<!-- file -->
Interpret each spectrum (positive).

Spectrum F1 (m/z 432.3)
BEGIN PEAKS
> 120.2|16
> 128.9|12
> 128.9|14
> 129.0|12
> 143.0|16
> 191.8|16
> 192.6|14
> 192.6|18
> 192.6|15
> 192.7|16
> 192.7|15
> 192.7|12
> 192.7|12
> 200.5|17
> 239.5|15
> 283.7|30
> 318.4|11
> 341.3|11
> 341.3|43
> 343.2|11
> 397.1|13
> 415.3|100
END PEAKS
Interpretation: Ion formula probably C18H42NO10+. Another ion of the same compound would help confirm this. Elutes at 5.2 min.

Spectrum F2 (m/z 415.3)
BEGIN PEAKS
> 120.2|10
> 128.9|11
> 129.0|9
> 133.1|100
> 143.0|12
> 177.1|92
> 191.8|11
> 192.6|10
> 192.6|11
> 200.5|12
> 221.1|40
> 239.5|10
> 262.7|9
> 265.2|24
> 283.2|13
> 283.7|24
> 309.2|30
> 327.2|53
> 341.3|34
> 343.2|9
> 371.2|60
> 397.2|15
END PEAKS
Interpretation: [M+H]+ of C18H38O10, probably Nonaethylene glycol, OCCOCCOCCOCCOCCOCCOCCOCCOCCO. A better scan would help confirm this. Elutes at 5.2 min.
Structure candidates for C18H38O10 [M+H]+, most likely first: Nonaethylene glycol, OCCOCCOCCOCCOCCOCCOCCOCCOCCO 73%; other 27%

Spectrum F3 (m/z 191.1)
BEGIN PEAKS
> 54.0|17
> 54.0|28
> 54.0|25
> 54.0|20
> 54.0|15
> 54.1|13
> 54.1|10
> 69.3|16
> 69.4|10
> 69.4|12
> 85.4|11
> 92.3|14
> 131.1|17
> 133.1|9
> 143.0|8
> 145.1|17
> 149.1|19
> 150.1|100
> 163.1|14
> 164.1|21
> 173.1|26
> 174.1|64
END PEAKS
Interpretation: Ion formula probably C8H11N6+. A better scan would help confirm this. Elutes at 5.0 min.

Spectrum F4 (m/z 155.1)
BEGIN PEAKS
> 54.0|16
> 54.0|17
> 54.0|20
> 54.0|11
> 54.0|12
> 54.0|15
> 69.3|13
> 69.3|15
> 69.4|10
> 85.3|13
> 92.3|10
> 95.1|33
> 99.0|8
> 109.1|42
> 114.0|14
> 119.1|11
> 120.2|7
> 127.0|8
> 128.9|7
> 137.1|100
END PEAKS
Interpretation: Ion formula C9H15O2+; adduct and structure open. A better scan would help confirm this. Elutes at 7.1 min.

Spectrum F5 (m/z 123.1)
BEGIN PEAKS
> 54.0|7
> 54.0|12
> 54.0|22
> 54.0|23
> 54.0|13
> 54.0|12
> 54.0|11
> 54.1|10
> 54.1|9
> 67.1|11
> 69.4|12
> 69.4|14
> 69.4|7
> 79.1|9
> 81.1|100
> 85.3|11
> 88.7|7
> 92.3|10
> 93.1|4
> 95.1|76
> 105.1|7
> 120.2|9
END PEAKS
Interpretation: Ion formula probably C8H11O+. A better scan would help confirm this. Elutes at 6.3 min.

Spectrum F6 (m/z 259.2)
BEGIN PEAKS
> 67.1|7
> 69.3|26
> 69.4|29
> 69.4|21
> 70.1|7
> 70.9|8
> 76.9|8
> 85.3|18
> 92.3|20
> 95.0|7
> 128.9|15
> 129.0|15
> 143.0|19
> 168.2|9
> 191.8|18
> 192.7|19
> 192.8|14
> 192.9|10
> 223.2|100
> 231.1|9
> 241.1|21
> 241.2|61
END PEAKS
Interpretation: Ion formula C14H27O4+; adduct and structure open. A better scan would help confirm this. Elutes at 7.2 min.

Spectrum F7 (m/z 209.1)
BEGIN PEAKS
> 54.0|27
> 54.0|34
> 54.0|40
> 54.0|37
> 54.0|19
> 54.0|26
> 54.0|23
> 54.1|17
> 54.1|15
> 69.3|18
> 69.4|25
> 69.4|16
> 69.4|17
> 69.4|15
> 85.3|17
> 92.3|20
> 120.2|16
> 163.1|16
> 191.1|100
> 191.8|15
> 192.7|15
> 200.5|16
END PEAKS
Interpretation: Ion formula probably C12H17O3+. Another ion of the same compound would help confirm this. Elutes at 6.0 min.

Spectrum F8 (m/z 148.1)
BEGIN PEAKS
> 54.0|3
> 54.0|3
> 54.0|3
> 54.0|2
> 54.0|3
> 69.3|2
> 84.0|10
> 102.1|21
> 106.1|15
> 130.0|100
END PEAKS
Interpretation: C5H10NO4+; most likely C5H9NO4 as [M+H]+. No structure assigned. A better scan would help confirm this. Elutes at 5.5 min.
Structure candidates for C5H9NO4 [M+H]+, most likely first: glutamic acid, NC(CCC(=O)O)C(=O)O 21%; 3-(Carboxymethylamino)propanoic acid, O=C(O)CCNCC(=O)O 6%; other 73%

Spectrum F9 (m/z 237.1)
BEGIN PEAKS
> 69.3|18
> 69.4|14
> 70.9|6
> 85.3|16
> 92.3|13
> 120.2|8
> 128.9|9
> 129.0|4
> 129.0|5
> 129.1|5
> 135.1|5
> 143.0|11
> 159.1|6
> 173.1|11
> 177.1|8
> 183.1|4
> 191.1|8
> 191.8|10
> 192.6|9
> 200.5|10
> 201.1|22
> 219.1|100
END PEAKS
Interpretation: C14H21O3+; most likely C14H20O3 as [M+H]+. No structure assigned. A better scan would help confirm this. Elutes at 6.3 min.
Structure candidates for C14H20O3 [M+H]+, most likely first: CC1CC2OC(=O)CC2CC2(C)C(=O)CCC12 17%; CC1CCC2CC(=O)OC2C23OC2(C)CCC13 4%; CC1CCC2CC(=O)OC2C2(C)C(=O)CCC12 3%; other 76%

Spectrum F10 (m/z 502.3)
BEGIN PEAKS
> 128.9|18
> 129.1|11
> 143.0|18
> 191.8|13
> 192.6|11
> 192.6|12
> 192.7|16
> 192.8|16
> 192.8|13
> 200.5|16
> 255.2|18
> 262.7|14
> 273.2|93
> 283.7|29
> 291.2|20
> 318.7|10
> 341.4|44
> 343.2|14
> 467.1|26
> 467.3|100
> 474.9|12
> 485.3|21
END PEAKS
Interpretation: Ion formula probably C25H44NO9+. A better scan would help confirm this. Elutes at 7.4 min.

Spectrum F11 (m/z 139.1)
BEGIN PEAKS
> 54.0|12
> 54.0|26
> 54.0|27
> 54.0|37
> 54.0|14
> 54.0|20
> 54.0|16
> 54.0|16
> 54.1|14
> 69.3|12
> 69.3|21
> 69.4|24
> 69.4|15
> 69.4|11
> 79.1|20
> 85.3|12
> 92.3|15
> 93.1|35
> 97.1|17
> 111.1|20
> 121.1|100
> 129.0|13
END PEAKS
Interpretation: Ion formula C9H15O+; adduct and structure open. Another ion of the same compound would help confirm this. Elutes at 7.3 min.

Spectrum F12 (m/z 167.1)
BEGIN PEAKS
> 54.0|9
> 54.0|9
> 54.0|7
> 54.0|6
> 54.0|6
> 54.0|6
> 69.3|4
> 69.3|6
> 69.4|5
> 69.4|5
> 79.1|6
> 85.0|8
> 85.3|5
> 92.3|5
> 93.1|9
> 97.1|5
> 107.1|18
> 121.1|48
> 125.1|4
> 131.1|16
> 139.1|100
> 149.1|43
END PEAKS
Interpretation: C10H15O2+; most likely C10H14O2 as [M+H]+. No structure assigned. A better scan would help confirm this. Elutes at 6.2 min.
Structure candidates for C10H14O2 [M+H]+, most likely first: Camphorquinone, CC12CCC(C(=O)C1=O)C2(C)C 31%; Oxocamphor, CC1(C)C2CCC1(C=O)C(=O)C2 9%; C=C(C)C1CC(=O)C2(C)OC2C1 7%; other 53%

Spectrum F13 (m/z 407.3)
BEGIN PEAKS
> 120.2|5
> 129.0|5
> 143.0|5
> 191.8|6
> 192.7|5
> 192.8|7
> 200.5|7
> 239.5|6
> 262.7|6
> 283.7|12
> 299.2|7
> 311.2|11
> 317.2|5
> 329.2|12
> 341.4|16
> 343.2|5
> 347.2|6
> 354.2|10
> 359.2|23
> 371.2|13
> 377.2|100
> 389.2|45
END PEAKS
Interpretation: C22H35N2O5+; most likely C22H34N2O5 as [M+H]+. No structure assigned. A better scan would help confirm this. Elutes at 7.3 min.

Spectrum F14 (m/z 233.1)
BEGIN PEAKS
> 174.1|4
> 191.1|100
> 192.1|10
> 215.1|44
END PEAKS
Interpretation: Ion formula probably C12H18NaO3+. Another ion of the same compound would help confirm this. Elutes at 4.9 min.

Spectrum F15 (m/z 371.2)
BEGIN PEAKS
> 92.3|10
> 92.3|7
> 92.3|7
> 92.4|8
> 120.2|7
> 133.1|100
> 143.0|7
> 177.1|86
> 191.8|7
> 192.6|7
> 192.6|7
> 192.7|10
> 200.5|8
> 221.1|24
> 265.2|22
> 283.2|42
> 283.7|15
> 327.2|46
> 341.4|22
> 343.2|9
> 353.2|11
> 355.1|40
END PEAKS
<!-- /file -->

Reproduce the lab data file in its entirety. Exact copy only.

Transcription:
Interpret each spectrum (positive).

Spectrum F1 (m/z 432.3)
BEGIN PEAKS
> 120.2|16
> 128.9|12
> 128.9|14
> 129.0|12
> 143.0|16
> 191.8|16
> 192.6|14
> 192.6|18
> 192.6|15
> 192.7|16
> 192.7|15
> 192.7|12
> 192.7|12
> 200.5|17
> 239.5|15
> 283.7|30
> 318.4|11
> 341.3|11
> 341.3|43
> 343.2|11
> 397.1|13
> 415.3|100
END PEAKS
Interpretation: Ion formula probably C18H42NO10+. Another ion of the same compound would help confirm this. Elutes at 5.2 min.

Spectrum F2 (m/z 415.3)
BEGIN PEAKS
> 120.2|10
> 128.9|11
> 129.0|9
> 133.1|100
> 143.0|12
> 177.1|92
> 191.8|11
> 192.6|10
> 192.6|11
> 200.5|12
> 221.1|40
> 239.5|10
> 262.7|9
> 265.2|24
> 283.2|13
> 283.7|24
> 309.2|30
> 327.2|53
> 341.3|34
> 343.2|9
> 371.2|60
> 397.2|15
END PEAKS
Interpretation: [M+H]+ of C18H38O10, probably Nonaethylene glycol, OCCOCCOCCOCCOCCOCCOCCOCCOCCO. A better scan would help confirm this. Elutes at 5.2 min.
Structure candidates for C18H38O10 [M+H]+, most likely first: Nonaethylene glycol, OCCOCCOCCOCCOCCOCCOCCOCCOCCO 73%; other 27%

Spectrum F3 (m/z 191.1)
BEGIN PEAKS
> 54.0|17
> 54.0|28
> 54.0|25
> 54.0|20
> 54.0|15
> 54.1|13
> 54.1|10
> 69.3|16
> 69.4|10
> 69.4|12
> 85.4|11
> 92.3|14
> 131.1|17
> 133.1|9
> 143.0|8
> 145.1|17
> 149.1|19
> 150.1|100
> 163.1|14
> 164.1|21
> 173.1|26
> 174.1|64
END PEAKS
Interpretation: Ion formula probably C8H11N6+. A better scan would help confirm this. Elutes at 5.0 min.

Spectrum F4 (m/z 155.1)
BEGIN PEAKS
> 54.0|16
> 54.0|17
> 54.0|20
> 54.0|11
> 54.0|12
> 54.0|15
> 69.3|13
> 69.3|15
> 69.4|10
> 85.3|13
> 92.3|10
> 95.1|33
> 99.0|8
> 109.1|42
> 114.0|14
> 119.1|11
> 120.2|7
> 127.0|8
> 128.9|7
> 137.1|100
END PEAKS
Interpretation: Ion formula C9H15O2+; adduct and structure open. A better scan would help confirm this. Elutes at 7.1 min.

Spectrum F5 (m/z 123.1)
BEGIN PEAKS
> 54.0|7
> 54.0|12
> 54.0|22
> 54.0|23
> 54.0|13
> 54.0|12
> 54.0|11
> 54.1|10
> 54.1|9
> 67.1|11
> 69.4|12
> 69.4|14
> 69.4|7
> 79.1|9
> 81.1|100
> 85.3|11
> 88.7|7
> 92.3|10
> 93.1|4
> 95.1|76
> 105.1|7
> 120.2|9
END PEAKS
Interpretation: Ion formula probably C8H11O+. A better scan would help confirm this. Elutes at 6.3 min.

Spectrum F6 (m/z 259.2)
BEGIN PEAKS
> 67.1|7
> 69.3|26
> 69.4|29
> 69.4|21
> 70.1|7
> 70.9|8
> 76.9|8
> 85.3|18
> 92.3|20
> 95.0|7
> 128.9|15
> 129.0|15
> 143.0|19
> 168.2|9
> 191.8|18
> 192.7|19
> 192.8|14
> 192.9|10
> 223.2|100
> 231.1|9
> 241.1|21
> 241.2|61
END PEAKS
Interpretation: Ion formula C14H27O4+; adduct and structure open. A better scan would help confirm this. Elutes at 7.2 min.

Spectrum F7 (m/z 209.1)
BEGIN PEAKS
> 54.0|27
> 54.0|34
> 54.0|40
> 54.0|37
> 54.0|19
> 54.0|26
> 54.0|23
> 54.1|17
> 54.1|15
> 69.3|18
> 69.4|25
> 69.4|16
> 69.4|17
> 69.4|15
> 85.3|17
> 92.3|20
> 120.2|16
> 163.1|16
> 191.1|100
> 191.8|15
> 192.7|15
> 200.5|16
END PEAKS
Interpretation: Ion formula probably C12H17O3+. Another ion of the same compound would help confirm this. Elutes at 6.0 min.

Spectrum F8 (m/z 148.1)
BEGIN PEAKS
> 54.0|3
> 54.0|3
> 54.0|3
> 54.0|2
> 54.0|3
> 69.3|2
> 84.0|10
> 102.1|21
> 106.1|15
> 130.0|100
END PEAKS
Interpretation: C5H10NO4+; most likely C5H9NO4 as [M+H]+. No structure assigned. A better scan would help confirm this. Elutes at 5.5 min.
Structure candidates for C5H9NO4 [M+H]+, most likely first: glutamic acid, NC(CCC(=O)O)C(=O)O 21%; 3-(Carboxymethylamino)propanoic acid, O=C(O)CCNCC(=O)O 6%; other 73%

Spectrum F9 (m/z 237.1)
BEGIN PEAKS
> 69.3|18
> 69.4|14
> 70.9|6
> 85.3|16
> 92.3|13
> 120.2|8
> 128.9|9
> 129.0|4
> 129.0|5
> 129.1|5
> 135.1|5
> 143.0|11
> 159.1|6
> 173.1|11
> 177.1|8
> 183.1|4
> 191.1|8
> 191.8|10
> 192.6|9
> 200.5|10
> 201.1|22
> 219.1|100
END PEAKS
Interpretation: C14H21O3+; most likely C14H20O3 as [M+H]+. No structure assigned. A better scan would help confirm this. Elutes at 6.3 min.
Structure candidates for C14H20O3 [M+H]+, most likely first: CC1CC2OC(=O)CC2CC2(C)C(=O)CCC12 17%; CC1CCC2CC(=O)OC2C23OC2(C)CCC13 4%; CC1CCC2CC(=O)OC2C2(C)C(=O)CCC12 3%; other 76%

Spectrum F10 (m/z 502.3)
BEGIN PEAKS
> 128.9|18
> 129.1|11
> 143.0|18
> 191.8|13
> 192.6|11
> 192.6|12
> 192.7|16
> 192.8|16
> 192.8|13
> 200.5|16
> 255.2|18
> 262.7|14
> 273.2|93
> 283.7|29
> 291.2|20
> 318.7|10
> 341.4|44
> 343.2|14
> 467.1|26
> 467.3|100
> 474.9|12
> 485.3|21
END PEAKS
Interpretation: Ion formula probably C25H44NO9+. A better scan would help confirm this. Elutes at 7.4 min.

Spectrum F11 (m/z 139.1)
BEGIN PEAKS
> 54.0|12
> 54.0|26
> 54.0|27
> 54.0|37
> 54.0|14
> 54.0|20
> 54.0|16
> 54.0|16
> 54.1|14
> 69.3|12
> 69.3|21
> 69.4|24
> 69.4|15
> 69.4|11
> 79.1|20
> 85.3|12
> 92.3|15
> 93.1|35
> 97.1|17
> 111.1|20
> 121.1|100
> 129.0|13
END PEAKS
Interpretation: Ion formula C9H15O+; adduct and structure open. Another ion of the same compound would help confirm this. Elutes at 7.3 min.

Spectrum F12 (m/z 167.1)
BEGIN PEAKS
> 54.0|9
> 54.0|9
> 54.0|7
> 54.0|6
> 54.0|6
> 54.0|6
> 69.3|4
> 69.3|6
> 69.4|5
> 69.4|5
> 79.1|6
> 85.0|8
> 85.3|5
> 92.3|5
> 93.1|9
> 97.1|5
> 107.1|18
> 121.1|48
> 125.1|4
> 131.1|16
> 139.1|100
> 149.1|43
END PEAKS
Interpretation: C10H15O2+; most likely C10H14O2 as [M+H]+. No structure assigned. A better scan would help confirm this. Elutes at 6.2 min.
Structure candidates for C10H14O2 [M+H]+, most likely first: Camphorquinone, CC12CCC(C(=O)C1=O)C2(C)C 31%; Oxocamphor, CC1(C)C2CCC1(C=O)C(=O)C2 9%; C=C(C)C1CC(=O)C2(C)OC2C1 7%; other 53%

Spectrum F13 (m/z 407.3)
BEGIN PEAKS
> 120.2|5
> 129.0|5
> 143.0|5
> 191.8|6
> 192.7|5
> 192.8|7
> 200.5|7
> 239.5|6
> 262.7|6
> 283.7|12
> 299.2|7
> 311.2|11
> 317.2|5
> 329.2|12
> 341.4|16
> 343.2|5
> 347.2|6
> 354.2|10
> 359.2|23
> 371.2|13
> 377.2|100
> 389.2|45
END PEAKS
Interpretation: C22H35N2O5+; most likely C22H34N2O5 as [M+H]+. No structure assigned. A better scan would help confirm this. Elutes at 7.3 min.

Spectrum F14 (m/z 233.1)
BEGIN PEAKS
> 174.1|4
> 191.1|100
> 192.1|10
> 215.1|44
END PEAKS
Interpretation: Ion formula probably C12H18NaO3+. Another ion of the same compound would help confirm this. Elutes at 4.9 min.

Spectrum F15 (m/z 371.2)
BEGIN PEAKS
> 92.3|10
> 92.3|7
> 92.3|7
> 92.4|8
> 120.2|7
> 133.1|100
> 143.0|7
> 177.1|86
> 191.8|7
> 192.6|7
> 192.6|7
> 192.7|10
> 200.5|8
> 221.1|24
> 265.2|22
> 283.2|42
> 283.7|15
> 327.2|46
> 341.4|22
> 343.2|9
> 353.2|11
> 355.1|40
END PEAKS